The target reservoirs are several limestone layers separated by shales and extend over a vertical height of up to 100 m. The reservoirs are developed differently in almost every well, and natural fractures exist in some, but not in all, wells. The wells are completed with regular 13 3/8-in. casing to around 900 m, 9 5/8-in. casing to around 3400 m, and a 7-in. liner through the reservoir section at around 4100 m. Surface temperatures range from +20°C in summer to -50°C and lower in winter, with bottomhole temperatures (BHTs) around 50°C.
Both for producers as well as injectors, a properly designed matrix acid treatment covering the entire reservoir proved to be the most successful production enhancement technique. Most of the wells were completed in a way that allowed the matrix acid stimulation treatments to be conducted in two stages. Both stages covered more than one perforation set. However, for the second stage the job team had to consider that the first stage covering the lower zones was already completed, and fluid would most likely be pumped into this lower zone. The challenge was to provide good diversion over the entire reservoir for one stage and, even more difficult, to divert the majority of the acid into the upper zone for the second stage. In addition, this reservoir oil has relatively high paraffin content, and paraffin deposition, hindering if not eliminating production, will occur below a certain temperature. This fact had to be considered in the matrix acid stimulation design.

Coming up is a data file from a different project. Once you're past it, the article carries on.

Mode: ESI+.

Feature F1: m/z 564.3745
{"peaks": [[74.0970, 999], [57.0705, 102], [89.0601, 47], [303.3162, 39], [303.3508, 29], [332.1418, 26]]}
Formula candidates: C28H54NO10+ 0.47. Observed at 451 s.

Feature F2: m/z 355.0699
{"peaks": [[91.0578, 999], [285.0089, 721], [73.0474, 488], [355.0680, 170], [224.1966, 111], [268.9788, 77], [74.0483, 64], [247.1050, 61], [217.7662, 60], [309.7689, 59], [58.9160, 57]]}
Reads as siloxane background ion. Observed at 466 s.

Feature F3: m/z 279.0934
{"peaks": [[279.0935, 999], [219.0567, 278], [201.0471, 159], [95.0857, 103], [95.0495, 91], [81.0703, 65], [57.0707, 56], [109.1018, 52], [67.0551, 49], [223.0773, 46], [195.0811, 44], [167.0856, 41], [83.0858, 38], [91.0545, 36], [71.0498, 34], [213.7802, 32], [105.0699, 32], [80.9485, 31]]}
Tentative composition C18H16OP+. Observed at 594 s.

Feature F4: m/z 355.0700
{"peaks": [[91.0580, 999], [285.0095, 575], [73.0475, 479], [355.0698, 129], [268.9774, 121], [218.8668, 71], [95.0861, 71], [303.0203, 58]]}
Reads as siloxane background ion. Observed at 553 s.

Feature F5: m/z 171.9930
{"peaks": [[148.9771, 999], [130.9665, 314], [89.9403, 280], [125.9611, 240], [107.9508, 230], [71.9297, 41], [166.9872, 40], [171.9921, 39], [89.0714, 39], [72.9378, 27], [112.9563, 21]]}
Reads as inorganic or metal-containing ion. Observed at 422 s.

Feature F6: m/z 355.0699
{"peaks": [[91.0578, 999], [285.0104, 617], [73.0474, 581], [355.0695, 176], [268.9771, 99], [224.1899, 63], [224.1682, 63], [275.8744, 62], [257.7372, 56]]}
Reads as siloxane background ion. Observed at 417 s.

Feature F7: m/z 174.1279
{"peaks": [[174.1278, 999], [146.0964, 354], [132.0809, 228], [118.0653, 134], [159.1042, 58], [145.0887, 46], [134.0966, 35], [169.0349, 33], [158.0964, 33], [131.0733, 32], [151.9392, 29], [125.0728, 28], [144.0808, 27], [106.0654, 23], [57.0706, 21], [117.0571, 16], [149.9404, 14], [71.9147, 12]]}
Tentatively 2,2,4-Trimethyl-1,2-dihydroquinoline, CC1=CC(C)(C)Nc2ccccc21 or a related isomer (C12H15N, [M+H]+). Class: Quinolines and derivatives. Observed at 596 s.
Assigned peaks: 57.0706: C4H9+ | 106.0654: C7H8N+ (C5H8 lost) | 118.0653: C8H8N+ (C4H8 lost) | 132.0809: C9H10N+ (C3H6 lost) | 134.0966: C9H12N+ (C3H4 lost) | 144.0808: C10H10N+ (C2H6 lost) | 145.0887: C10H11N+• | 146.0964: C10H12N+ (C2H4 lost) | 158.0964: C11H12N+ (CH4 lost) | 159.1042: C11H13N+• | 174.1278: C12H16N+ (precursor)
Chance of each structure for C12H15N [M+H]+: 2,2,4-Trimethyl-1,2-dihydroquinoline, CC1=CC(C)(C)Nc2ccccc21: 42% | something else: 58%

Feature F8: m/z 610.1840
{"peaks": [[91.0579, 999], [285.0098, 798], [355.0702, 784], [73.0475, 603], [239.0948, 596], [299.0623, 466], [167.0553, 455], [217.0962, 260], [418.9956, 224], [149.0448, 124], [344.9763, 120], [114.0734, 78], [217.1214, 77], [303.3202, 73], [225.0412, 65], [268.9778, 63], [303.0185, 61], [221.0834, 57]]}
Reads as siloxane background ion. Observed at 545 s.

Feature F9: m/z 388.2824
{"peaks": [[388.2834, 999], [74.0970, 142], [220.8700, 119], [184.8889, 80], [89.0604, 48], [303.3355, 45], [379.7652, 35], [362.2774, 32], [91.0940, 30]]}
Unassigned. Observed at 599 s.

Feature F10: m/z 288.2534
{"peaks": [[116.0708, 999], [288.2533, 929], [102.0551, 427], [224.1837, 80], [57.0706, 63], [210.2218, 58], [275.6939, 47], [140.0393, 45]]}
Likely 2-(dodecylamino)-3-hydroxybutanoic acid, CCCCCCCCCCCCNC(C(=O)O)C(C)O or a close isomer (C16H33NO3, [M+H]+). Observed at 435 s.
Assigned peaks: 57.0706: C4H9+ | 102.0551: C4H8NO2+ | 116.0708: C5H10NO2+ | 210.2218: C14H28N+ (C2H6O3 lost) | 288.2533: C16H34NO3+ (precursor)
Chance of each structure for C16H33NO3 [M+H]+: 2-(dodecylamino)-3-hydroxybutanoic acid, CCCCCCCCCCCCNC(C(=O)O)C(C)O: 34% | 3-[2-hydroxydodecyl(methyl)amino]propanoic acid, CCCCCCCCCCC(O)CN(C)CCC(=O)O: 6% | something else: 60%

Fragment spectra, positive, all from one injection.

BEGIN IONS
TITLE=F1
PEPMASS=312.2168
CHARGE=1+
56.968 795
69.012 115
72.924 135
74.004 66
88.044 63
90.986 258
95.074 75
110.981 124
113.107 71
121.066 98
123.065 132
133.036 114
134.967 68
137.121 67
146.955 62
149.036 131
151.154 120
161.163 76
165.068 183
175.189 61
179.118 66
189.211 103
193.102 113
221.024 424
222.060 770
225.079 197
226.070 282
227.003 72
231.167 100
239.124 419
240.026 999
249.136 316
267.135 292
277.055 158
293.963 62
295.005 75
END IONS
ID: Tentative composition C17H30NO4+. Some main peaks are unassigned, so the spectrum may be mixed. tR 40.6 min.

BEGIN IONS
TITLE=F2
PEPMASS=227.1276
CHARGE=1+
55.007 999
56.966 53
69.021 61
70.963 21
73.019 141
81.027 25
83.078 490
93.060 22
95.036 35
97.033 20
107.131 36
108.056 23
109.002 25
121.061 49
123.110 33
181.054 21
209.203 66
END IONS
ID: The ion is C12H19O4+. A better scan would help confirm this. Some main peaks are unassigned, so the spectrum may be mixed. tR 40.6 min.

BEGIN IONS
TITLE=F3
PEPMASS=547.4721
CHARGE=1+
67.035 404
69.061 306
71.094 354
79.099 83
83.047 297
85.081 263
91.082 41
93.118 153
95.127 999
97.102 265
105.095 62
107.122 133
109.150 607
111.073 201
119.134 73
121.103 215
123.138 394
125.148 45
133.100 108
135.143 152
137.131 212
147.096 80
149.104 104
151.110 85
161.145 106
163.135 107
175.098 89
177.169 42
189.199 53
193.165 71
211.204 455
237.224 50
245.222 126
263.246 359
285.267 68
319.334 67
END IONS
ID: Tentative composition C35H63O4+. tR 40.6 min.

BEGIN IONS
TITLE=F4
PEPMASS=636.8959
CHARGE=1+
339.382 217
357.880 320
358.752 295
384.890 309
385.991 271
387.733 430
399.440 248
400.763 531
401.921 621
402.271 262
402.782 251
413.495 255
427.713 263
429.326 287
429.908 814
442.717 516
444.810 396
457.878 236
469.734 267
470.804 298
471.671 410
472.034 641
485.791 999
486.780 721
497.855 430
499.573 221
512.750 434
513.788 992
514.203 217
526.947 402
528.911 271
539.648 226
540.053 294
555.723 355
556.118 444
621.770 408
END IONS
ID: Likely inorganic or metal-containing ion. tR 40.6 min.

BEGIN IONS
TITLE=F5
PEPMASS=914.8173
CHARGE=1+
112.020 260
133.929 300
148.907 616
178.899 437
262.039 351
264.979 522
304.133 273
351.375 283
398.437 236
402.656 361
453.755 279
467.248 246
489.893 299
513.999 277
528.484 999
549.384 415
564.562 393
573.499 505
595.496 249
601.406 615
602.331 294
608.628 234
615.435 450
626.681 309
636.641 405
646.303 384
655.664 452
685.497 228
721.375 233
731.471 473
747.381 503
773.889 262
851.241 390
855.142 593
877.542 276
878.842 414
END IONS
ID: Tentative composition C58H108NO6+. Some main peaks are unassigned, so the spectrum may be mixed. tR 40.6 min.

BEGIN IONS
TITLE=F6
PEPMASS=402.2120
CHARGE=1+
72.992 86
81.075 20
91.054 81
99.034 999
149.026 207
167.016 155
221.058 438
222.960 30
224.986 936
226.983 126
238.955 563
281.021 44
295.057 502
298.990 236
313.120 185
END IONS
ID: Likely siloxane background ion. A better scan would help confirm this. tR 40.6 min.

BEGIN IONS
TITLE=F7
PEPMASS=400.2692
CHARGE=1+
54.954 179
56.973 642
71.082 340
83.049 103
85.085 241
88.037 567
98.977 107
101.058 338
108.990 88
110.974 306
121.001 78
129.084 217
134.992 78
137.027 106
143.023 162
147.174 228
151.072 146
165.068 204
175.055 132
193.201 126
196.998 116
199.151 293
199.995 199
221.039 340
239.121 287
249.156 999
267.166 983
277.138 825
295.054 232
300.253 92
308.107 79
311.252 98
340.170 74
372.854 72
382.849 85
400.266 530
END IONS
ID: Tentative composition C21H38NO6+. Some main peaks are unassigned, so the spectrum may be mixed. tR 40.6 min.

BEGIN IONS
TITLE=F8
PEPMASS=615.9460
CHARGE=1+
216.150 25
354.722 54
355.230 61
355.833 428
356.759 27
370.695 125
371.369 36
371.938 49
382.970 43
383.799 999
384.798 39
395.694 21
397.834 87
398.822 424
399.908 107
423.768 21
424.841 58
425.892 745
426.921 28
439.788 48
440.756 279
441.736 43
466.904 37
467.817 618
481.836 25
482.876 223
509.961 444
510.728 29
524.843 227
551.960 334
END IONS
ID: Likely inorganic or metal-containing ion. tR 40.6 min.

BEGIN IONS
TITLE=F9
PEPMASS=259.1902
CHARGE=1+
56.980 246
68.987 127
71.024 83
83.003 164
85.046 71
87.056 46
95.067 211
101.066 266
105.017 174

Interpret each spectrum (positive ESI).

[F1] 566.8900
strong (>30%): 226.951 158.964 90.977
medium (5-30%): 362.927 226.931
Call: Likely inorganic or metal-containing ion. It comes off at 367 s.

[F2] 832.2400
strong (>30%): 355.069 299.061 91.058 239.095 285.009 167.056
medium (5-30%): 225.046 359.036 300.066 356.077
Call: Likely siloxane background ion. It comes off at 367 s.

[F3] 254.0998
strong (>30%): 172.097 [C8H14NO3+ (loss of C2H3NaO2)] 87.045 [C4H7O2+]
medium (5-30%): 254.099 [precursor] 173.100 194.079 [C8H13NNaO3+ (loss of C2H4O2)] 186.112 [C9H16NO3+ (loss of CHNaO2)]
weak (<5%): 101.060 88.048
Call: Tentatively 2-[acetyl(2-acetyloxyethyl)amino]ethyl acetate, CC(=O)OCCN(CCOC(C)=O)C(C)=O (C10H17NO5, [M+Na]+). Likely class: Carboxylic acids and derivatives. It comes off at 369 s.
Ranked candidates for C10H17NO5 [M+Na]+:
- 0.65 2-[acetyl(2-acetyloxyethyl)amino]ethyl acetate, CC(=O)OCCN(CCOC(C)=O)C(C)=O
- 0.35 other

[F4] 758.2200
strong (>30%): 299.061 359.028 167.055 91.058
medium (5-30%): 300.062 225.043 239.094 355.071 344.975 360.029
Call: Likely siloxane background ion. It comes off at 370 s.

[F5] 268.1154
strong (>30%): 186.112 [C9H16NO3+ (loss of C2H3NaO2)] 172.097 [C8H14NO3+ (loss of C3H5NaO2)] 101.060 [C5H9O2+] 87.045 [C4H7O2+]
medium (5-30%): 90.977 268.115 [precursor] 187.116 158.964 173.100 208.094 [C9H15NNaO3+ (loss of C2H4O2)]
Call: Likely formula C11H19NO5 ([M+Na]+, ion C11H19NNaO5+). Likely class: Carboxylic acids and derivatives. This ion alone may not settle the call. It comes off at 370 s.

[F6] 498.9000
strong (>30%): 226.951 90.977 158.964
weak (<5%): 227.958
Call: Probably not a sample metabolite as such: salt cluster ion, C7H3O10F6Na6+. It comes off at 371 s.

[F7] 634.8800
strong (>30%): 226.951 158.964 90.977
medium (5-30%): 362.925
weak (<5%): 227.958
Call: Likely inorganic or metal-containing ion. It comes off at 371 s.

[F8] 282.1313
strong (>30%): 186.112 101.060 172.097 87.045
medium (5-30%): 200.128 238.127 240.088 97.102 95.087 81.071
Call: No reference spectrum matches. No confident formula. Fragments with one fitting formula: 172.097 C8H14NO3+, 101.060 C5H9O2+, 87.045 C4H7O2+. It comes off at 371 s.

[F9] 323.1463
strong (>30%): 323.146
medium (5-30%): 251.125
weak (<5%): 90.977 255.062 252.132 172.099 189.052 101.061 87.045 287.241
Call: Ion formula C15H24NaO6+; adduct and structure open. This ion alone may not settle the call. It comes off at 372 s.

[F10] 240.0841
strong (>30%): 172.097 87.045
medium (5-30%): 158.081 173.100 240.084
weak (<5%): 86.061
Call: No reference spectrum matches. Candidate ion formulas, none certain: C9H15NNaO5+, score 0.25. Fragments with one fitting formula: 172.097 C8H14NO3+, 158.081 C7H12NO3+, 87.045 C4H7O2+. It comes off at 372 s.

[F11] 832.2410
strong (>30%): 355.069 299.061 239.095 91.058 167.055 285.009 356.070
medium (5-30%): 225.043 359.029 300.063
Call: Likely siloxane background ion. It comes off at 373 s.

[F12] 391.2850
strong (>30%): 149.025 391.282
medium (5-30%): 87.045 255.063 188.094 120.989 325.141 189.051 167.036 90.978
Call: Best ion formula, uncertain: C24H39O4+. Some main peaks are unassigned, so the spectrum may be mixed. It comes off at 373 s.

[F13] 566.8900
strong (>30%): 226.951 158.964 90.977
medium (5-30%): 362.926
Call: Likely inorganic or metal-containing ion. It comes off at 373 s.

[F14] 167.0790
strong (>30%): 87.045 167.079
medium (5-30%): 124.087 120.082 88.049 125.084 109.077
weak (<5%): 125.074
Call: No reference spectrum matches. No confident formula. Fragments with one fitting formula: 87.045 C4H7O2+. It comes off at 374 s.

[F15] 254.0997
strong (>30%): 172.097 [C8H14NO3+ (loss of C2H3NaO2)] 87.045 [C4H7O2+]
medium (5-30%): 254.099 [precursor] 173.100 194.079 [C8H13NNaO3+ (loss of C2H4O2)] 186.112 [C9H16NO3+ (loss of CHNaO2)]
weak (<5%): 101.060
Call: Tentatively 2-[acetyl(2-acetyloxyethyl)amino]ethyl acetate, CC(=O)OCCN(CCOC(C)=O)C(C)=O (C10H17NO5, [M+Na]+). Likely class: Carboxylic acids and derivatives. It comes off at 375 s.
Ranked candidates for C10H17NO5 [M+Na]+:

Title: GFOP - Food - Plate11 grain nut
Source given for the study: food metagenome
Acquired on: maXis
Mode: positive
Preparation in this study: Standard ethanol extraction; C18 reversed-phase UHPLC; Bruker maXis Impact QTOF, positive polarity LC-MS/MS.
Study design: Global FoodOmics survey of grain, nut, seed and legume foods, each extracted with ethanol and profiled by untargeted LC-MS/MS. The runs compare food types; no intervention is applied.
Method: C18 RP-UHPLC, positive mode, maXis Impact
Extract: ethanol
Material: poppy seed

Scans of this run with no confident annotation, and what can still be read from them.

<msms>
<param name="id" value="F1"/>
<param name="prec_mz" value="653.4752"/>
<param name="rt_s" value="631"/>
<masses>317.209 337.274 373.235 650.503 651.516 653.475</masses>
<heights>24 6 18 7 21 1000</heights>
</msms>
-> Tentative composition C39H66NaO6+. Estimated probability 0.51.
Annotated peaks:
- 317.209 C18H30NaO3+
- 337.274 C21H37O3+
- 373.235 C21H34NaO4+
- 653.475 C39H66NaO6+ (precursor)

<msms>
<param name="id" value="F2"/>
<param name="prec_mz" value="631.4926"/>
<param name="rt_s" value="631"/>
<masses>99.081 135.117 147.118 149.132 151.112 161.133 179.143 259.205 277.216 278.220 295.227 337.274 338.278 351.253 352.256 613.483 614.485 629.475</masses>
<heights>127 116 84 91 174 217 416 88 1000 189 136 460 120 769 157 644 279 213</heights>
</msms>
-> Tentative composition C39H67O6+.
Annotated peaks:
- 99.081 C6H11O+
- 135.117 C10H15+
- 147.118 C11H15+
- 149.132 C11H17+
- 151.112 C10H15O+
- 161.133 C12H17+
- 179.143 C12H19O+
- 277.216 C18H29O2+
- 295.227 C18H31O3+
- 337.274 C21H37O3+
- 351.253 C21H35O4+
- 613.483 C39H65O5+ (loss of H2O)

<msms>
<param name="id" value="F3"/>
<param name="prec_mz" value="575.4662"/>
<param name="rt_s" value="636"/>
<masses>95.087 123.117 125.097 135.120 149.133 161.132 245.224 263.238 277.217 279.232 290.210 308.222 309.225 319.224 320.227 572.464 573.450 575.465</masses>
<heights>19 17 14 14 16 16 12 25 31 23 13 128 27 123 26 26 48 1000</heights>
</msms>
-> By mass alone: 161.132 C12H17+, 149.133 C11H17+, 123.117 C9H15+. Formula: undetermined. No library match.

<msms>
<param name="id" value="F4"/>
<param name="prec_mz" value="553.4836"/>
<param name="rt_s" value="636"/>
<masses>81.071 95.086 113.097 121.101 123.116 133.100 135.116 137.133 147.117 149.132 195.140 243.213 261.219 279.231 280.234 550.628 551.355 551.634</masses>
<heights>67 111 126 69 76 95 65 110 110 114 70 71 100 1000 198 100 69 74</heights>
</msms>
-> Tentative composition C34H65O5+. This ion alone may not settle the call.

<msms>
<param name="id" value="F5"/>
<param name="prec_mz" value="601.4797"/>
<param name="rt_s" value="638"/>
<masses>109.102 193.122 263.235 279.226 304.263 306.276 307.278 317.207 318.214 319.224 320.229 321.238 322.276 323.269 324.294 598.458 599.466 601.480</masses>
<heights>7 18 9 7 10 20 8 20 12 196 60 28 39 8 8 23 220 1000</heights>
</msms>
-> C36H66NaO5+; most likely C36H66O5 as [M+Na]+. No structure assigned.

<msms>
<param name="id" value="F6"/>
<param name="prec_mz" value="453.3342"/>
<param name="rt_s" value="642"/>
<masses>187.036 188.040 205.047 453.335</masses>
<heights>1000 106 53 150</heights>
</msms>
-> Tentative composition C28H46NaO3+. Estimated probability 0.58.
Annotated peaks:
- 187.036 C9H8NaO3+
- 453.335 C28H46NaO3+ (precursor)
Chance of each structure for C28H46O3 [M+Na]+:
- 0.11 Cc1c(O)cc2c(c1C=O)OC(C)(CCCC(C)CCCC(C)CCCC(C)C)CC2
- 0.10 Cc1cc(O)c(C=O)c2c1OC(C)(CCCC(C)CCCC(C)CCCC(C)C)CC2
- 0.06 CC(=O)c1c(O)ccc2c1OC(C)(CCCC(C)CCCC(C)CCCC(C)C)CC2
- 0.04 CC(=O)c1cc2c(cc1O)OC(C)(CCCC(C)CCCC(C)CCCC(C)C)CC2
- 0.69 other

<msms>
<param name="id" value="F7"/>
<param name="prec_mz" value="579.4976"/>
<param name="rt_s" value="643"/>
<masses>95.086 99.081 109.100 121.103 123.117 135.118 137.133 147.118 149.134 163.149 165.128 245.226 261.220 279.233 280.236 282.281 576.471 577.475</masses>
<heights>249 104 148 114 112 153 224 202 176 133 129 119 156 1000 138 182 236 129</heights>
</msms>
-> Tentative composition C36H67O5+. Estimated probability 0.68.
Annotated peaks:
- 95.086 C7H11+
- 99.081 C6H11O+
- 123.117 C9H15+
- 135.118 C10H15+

For a single-stage treatment, or the treatment of the lower zones, a combination of Insitu Crosslinked Acid (ICA) and maximum pressure/maximum rate technique (MPMR) proved to give excellent diversion over these intervals. ICA is a chemical diversion technique. It features a thin, gelled acid with a viscosity of approximately 25 cP that forms a highly viscous crosslinked gel when the acid spends on the formation to a pH of approximately 2. The crosslinked gel can effectively stop any further fluid invasion, and following acid stages will be diverted to different parts of the zone. As the spending continues further, the crosslink will break again at a pH of approximately 4. The MPMR technique uses the concept of dynamic diversion, whereby the pressure remains constant just below frac pressure, and the rate is increased as the acid spends on the formation. Bottomhole (BH) gauge data are available to show the effect of diversion and eliminate any possible effects from friction and hydrostatic pressures that can affect surface data.
For the treatment of the upper zone, when the lower zone was already stimulated and could not be isolated by mechanical means, additional diversion was required to seal off the perforations of the lower zone. A combination of Biodegradable PerfPac Balls and ICA was pumped at the beginning of the treatment to divert the remaining matrix acid treatment away from the lower zone and optimize stimulation of the upper zone.
This paper shows how a properly engineered matrix acid treatment using a combination of diversion techniques can result in optimized stimulation treatments. In a carbonate formation, efficient diversion of acid fluids is even more important than in a sandstone reservoir because the acid-carbonate dissolution reaction rate is so fast.